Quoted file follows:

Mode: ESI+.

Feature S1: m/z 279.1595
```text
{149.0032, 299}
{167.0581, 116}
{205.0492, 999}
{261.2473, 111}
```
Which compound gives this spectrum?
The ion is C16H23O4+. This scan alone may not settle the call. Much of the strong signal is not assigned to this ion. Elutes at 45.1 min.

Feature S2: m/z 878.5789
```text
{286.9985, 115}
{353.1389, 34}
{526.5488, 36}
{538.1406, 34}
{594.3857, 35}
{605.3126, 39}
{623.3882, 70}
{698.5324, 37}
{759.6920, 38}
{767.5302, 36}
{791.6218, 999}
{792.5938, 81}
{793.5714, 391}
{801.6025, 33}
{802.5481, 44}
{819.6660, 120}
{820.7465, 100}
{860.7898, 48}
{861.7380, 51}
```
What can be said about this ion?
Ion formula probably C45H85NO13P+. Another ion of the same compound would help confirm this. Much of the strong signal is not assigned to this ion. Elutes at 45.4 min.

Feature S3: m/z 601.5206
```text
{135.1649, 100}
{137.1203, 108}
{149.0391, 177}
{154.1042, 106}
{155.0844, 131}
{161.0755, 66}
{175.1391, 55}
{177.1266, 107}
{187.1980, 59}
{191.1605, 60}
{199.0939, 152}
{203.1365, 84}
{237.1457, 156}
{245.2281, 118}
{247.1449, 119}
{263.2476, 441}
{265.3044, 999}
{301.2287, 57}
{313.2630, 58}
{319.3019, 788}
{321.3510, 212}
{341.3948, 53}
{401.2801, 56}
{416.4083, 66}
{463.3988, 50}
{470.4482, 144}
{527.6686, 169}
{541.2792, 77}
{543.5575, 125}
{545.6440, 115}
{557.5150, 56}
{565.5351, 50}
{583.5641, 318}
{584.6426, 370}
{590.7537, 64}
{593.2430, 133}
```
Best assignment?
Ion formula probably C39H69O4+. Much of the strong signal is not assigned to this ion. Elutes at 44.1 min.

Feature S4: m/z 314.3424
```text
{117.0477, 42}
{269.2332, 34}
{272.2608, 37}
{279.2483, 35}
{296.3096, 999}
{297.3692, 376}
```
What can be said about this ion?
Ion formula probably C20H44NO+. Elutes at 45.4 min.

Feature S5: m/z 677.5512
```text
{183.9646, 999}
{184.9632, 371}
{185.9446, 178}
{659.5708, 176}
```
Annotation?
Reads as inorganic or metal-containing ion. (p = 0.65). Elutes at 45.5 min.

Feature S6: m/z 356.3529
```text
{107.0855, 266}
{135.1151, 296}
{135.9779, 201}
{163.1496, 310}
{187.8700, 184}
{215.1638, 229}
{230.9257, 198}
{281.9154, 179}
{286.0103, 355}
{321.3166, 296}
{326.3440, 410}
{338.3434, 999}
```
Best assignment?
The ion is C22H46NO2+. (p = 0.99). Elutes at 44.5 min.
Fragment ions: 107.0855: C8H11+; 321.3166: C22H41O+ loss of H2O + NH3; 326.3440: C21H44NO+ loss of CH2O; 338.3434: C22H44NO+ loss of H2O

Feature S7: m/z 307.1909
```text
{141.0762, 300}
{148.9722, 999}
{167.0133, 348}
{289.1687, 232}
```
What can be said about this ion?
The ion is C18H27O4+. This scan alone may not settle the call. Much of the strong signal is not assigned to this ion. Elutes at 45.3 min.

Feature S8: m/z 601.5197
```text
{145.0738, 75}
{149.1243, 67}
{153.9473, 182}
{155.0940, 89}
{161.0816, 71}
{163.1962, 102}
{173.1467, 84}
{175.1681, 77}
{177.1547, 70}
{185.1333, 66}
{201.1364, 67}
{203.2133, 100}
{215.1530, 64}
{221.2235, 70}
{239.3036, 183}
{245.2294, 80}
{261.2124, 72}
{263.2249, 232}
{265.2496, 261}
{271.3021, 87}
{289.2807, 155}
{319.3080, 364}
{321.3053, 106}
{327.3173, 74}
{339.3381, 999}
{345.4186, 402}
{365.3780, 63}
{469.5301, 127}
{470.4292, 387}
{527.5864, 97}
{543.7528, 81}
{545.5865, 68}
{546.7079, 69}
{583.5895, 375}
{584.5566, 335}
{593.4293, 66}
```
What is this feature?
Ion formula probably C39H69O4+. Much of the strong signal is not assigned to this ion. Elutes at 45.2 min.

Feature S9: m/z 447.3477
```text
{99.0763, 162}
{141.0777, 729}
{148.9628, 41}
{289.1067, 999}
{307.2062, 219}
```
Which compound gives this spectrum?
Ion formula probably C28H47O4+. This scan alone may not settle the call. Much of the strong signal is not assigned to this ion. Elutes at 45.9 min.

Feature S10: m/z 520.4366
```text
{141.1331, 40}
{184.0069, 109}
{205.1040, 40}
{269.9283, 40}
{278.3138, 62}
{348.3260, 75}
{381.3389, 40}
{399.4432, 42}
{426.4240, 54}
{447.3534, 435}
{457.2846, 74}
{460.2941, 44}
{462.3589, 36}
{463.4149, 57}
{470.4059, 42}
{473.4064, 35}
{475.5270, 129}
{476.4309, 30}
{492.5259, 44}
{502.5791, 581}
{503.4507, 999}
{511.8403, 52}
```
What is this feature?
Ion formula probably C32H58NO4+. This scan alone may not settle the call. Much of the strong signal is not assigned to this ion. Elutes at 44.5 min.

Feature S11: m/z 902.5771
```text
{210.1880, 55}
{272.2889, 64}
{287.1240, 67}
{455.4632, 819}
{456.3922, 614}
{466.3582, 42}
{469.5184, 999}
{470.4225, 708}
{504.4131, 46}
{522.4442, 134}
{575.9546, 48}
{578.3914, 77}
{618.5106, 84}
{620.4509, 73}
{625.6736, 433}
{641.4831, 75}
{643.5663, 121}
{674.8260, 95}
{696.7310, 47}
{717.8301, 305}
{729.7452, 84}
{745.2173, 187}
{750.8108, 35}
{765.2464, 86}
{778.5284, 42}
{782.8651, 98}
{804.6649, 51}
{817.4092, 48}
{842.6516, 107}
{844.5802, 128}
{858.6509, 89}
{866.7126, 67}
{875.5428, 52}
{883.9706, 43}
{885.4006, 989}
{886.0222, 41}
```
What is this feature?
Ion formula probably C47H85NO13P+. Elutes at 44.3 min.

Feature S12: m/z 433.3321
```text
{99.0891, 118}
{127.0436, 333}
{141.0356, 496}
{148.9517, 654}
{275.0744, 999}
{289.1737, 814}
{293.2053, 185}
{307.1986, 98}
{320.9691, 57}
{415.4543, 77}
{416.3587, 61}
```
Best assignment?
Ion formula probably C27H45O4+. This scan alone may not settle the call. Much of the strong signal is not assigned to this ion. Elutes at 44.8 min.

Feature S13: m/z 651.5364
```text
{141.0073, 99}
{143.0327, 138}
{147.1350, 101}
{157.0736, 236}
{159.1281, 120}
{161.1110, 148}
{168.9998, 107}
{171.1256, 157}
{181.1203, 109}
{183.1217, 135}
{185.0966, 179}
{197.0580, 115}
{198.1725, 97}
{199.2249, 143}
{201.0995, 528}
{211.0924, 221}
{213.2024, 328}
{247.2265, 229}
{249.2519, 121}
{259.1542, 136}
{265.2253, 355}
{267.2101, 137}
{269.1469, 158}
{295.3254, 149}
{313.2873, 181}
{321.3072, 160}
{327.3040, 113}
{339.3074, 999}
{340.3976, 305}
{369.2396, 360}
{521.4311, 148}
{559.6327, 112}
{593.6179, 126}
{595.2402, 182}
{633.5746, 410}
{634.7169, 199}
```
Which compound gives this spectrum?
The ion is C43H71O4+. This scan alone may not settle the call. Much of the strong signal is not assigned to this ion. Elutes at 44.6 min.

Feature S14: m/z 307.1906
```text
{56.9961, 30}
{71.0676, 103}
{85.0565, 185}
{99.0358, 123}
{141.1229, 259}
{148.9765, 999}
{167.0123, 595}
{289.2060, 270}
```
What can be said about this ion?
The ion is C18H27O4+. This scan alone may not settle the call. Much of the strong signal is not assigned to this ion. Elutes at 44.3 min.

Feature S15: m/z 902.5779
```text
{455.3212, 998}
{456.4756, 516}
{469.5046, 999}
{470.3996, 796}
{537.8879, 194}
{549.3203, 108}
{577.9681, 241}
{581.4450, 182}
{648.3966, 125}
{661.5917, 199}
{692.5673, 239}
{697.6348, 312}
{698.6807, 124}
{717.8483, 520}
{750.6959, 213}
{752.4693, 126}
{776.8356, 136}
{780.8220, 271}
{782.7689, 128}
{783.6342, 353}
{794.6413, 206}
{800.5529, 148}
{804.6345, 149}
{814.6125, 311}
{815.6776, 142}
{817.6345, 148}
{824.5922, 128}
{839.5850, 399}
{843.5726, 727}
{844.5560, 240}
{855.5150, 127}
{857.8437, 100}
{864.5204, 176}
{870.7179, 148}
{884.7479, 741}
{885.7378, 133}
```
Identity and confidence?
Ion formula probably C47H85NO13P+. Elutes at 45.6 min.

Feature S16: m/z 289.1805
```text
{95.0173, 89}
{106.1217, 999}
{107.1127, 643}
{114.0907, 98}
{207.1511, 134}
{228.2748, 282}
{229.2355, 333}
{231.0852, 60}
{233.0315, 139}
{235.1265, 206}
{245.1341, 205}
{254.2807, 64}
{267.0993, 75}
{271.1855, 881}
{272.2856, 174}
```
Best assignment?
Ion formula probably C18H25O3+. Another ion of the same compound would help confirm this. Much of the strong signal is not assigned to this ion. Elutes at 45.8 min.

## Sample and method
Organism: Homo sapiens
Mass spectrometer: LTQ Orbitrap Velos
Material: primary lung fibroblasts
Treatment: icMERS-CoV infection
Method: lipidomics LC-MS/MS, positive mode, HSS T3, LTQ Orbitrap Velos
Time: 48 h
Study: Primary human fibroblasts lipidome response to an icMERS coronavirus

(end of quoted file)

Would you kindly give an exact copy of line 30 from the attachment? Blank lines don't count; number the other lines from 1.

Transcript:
{860.7898, 48}